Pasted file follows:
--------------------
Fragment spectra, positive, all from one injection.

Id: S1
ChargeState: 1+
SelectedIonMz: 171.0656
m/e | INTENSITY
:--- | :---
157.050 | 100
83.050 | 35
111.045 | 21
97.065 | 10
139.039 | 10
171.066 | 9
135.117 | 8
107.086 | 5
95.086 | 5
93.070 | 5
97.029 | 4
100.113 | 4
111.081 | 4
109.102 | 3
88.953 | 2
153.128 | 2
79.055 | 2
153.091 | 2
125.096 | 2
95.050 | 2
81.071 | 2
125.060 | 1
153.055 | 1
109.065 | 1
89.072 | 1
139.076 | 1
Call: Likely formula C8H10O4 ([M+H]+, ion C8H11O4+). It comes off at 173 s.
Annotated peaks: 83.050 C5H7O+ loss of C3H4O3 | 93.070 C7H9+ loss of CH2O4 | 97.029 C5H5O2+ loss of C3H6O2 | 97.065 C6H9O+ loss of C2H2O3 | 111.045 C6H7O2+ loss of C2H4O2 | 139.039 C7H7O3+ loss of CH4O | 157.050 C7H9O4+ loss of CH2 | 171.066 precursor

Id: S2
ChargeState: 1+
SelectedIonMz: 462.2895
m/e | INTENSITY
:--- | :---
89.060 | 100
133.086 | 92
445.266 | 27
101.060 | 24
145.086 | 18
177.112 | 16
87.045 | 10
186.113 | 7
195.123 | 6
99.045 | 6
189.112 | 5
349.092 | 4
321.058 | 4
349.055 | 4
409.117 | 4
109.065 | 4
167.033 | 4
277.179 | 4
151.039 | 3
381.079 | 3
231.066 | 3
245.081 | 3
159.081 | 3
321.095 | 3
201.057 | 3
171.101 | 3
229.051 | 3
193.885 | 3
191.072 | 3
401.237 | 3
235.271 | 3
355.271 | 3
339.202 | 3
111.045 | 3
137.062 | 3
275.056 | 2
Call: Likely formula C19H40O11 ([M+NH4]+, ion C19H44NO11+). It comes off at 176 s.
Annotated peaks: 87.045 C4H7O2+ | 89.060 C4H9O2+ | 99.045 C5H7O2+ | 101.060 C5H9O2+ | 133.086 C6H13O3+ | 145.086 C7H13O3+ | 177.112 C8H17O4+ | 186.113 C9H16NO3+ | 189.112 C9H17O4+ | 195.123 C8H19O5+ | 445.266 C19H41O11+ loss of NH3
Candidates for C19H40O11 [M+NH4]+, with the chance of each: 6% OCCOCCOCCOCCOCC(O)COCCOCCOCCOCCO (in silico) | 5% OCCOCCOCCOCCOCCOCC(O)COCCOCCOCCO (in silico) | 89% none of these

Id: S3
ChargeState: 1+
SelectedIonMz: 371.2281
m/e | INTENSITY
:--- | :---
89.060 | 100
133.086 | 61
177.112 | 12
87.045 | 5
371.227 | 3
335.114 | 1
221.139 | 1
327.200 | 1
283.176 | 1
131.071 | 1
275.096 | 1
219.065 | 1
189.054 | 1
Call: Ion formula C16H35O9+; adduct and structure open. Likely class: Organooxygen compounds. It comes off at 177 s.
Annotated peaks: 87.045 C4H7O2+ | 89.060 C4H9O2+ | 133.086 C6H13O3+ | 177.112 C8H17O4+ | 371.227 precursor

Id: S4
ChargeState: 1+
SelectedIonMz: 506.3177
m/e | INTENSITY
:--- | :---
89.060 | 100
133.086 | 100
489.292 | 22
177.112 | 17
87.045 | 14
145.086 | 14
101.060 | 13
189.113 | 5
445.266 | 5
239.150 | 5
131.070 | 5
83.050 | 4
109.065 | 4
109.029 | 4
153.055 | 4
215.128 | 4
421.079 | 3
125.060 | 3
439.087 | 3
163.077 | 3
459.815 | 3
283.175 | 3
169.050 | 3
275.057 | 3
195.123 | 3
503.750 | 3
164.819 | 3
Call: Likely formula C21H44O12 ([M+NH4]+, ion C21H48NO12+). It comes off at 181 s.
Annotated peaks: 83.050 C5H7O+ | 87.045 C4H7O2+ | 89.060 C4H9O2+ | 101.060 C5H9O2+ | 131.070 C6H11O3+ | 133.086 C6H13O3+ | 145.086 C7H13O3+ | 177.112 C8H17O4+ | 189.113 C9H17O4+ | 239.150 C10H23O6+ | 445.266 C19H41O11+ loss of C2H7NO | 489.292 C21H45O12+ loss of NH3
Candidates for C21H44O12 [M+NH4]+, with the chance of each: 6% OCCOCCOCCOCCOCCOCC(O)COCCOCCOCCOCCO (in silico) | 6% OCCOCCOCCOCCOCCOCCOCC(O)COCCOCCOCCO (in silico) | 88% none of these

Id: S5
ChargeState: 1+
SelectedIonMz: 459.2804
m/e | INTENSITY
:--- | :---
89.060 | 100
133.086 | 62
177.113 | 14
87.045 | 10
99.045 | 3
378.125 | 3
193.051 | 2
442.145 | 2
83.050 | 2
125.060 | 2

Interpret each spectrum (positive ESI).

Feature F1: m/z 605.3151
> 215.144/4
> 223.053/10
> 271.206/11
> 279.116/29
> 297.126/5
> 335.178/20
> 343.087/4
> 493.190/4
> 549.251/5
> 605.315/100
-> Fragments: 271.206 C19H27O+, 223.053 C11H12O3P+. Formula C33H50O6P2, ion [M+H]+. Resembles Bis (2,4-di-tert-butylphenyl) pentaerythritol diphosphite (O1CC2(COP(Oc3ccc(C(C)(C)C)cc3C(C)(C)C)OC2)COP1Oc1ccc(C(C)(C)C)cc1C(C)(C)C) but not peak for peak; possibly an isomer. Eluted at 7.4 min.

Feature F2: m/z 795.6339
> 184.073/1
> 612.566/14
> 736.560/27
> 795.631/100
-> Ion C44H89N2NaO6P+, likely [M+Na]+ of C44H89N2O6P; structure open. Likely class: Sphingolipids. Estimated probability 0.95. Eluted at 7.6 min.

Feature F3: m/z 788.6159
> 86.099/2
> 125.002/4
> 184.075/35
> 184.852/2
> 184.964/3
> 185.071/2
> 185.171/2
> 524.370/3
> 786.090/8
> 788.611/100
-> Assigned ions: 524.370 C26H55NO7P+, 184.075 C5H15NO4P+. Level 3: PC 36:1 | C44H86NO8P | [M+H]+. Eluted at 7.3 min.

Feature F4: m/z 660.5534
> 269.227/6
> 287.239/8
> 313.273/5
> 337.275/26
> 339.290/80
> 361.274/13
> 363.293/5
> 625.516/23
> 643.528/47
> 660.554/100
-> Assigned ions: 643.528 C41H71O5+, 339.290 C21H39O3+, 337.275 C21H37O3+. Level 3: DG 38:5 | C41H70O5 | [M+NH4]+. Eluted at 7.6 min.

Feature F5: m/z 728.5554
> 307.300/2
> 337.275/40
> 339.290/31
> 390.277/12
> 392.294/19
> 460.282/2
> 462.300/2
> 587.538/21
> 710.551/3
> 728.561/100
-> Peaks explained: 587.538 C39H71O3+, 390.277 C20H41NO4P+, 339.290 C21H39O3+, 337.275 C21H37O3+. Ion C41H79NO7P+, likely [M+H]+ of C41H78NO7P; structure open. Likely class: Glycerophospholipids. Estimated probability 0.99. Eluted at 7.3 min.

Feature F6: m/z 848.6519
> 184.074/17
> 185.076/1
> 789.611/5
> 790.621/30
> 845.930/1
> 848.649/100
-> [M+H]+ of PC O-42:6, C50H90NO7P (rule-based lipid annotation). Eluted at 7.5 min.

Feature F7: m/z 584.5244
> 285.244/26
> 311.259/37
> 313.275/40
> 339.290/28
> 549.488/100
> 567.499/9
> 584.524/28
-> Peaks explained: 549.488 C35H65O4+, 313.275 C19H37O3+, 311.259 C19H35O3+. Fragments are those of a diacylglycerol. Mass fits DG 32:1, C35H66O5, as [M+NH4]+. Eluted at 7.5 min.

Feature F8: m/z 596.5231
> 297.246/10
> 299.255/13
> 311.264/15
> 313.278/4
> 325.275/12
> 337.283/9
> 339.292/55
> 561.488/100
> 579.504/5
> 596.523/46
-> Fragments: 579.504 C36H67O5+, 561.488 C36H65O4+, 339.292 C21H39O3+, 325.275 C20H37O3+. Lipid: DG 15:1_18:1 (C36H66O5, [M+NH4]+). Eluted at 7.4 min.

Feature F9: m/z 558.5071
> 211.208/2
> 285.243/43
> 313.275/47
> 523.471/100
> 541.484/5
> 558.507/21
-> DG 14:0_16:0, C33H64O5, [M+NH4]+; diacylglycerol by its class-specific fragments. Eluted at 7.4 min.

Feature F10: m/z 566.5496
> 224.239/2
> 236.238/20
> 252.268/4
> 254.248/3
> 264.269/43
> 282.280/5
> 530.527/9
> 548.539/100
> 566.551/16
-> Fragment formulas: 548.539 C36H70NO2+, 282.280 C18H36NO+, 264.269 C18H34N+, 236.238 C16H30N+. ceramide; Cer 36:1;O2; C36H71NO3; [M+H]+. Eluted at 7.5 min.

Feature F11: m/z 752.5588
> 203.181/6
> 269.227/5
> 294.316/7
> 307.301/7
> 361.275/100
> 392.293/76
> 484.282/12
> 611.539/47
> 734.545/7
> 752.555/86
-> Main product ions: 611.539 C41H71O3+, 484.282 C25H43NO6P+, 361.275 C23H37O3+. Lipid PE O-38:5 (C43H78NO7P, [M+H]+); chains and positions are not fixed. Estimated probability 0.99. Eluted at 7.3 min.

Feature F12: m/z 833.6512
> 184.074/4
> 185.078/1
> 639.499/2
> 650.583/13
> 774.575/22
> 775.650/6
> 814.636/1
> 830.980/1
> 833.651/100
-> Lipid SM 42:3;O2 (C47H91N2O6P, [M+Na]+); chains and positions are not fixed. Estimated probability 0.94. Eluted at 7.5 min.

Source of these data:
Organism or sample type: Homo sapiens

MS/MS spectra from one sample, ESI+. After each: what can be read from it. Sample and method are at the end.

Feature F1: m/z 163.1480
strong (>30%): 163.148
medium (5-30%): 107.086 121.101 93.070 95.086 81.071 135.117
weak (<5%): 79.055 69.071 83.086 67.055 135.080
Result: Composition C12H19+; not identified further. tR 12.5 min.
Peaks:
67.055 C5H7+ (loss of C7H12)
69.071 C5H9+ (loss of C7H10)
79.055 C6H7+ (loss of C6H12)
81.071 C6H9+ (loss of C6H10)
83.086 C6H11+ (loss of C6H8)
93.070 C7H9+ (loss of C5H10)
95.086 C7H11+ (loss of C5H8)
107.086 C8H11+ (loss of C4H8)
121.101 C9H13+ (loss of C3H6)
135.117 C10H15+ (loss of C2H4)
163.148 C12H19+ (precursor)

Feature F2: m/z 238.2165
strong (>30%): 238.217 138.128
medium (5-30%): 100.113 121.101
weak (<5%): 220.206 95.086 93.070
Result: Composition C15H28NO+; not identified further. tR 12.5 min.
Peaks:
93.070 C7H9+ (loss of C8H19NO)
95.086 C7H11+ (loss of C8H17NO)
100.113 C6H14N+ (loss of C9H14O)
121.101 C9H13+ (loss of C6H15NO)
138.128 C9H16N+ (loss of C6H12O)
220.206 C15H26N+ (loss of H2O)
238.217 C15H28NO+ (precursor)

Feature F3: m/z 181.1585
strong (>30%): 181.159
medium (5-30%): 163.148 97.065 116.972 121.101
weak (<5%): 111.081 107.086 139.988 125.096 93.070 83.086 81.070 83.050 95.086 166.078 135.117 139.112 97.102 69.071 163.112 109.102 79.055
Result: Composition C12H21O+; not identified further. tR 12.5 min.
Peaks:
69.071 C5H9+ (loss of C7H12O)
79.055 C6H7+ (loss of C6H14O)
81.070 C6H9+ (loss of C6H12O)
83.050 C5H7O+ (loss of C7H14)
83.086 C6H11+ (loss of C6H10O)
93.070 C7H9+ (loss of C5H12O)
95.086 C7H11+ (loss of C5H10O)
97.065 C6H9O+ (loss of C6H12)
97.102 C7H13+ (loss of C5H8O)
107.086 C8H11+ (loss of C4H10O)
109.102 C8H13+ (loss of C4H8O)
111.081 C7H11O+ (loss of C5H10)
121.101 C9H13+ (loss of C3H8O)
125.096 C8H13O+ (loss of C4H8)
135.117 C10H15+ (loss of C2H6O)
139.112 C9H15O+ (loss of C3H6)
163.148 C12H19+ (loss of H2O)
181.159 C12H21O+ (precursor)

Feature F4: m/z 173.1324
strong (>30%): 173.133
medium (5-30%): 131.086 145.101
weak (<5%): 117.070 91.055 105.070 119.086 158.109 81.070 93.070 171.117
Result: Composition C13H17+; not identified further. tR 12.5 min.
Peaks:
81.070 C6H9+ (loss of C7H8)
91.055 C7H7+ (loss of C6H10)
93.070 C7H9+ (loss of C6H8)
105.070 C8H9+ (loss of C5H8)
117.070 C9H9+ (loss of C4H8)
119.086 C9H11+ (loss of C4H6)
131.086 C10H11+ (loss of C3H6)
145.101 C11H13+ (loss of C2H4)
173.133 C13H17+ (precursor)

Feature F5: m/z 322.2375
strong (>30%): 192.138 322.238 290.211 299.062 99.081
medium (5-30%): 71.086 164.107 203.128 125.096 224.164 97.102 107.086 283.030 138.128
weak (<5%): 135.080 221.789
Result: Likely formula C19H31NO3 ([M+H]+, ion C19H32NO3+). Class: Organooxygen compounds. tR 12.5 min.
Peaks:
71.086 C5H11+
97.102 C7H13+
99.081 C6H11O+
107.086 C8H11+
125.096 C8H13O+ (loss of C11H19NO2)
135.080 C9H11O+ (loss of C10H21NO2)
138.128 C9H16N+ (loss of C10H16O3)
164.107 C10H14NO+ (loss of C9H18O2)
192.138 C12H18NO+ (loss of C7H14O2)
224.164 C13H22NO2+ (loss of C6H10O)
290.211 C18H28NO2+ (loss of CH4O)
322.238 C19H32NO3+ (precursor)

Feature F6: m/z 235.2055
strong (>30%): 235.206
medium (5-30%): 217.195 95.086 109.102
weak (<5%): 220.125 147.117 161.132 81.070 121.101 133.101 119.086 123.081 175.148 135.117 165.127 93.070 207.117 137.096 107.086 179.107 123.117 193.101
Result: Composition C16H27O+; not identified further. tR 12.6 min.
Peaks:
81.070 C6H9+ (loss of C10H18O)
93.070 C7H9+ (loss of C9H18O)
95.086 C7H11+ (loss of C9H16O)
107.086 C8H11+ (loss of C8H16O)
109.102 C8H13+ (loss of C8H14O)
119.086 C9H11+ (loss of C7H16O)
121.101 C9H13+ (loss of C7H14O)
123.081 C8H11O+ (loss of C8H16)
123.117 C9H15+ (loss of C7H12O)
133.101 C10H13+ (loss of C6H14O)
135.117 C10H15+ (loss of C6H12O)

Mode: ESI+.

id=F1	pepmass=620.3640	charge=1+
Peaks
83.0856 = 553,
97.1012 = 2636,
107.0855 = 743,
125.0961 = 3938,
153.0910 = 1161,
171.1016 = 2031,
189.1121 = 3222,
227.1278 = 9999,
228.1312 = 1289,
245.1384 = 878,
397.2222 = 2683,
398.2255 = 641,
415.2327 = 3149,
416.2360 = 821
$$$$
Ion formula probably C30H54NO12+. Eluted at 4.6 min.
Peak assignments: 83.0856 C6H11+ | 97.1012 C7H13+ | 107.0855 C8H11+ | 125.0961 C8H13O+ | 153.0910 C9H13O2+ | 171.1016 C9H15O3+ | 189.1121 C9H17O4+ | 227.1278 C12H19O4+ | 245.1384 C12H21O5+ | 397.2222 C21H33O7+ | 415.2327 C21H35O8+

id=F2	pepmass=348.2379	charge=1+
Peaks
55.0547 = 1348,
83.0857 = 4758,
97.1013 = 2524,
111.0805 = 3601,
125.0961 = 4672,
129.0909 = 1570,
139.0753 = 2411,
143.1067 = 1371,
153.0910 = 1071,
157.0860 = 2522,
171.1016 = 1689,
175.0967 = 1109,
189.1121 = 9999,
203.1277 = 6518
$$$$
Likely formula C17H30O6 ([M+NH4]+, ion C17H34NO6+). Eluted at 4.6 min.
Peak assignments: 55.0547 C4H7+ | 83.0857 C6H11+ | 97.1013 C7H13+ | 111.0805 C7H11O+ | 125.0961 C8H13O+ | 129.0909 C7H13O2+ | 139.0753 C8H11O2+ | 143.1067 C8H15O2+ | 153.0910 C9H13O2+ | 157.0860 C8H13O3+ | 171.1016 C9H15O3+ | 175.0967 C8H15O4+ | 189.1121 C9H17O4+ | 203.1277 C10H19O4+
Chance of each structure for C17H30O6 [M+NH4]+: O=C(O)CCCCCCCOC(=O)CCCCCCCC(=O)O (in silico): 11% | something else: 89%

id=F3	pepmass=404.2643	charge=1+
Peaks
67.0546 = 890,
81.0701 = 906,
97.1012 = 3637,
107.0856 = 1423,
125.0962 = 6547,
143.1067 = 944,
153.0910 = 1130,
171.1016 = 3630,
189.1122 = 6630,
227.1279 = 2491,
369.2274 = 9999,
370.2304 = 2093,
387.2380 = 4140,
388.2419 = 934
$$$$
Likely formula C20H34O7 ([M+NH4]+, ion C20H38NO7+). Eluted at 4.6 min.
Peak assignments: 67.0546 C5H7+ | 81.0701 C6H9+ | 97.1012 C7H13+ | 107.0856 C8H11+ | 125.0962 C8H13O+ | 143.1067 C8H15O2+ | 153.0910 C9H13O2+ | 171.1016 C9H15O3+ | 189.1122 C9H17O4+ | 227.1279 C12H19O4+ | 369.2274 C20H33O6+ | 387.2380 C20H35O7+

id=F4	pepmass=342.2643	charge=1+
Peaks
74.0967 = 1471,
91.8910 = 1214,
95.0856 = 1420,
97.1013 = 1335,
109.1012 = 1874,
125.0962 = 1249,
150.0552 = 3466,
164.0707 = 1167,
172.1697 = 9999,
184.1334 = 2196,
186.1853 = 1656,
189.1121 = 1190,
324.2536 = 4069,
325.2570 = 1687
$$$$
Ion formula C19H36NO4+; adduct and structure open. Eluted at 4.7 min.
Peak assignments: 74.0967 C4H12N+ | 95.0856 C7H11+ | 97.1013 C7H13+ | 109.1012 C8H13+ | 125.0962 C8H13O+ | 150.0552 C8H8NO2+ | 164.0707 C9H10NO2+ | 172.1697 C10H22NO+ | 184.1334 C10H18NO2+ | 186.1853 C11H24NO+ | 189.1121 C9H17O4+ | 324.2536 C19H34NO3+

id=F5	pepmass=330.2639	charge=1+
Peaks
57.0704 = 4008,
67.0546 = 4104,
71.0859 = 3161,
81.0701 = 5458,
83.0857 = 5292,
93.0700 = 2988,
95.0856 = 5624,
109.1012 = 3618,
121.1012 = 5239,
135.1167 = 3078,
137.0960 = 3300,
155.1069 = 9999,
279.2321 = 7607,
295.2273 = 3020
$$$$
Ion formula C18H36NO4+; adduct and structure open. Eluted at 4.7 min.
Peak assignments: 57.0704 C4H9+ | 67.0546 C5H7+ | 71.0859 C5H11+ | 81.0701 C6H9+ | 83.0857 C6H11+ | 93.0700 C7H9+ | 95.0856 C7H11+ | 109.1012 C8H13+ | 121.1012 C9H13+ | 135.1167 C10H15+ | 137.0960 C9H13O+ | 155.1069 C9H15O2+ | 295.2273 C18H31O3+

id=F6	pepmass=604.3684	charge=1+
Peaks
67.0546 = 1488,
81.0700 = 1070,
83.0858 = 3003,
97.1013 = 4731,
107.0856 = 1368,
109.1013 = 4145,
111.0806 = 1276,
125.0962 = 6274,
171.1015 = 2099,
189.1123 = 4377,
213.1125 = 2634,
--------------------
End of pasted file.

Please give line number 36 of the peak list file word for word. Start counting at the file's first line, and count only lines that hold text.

ChargeState: 1+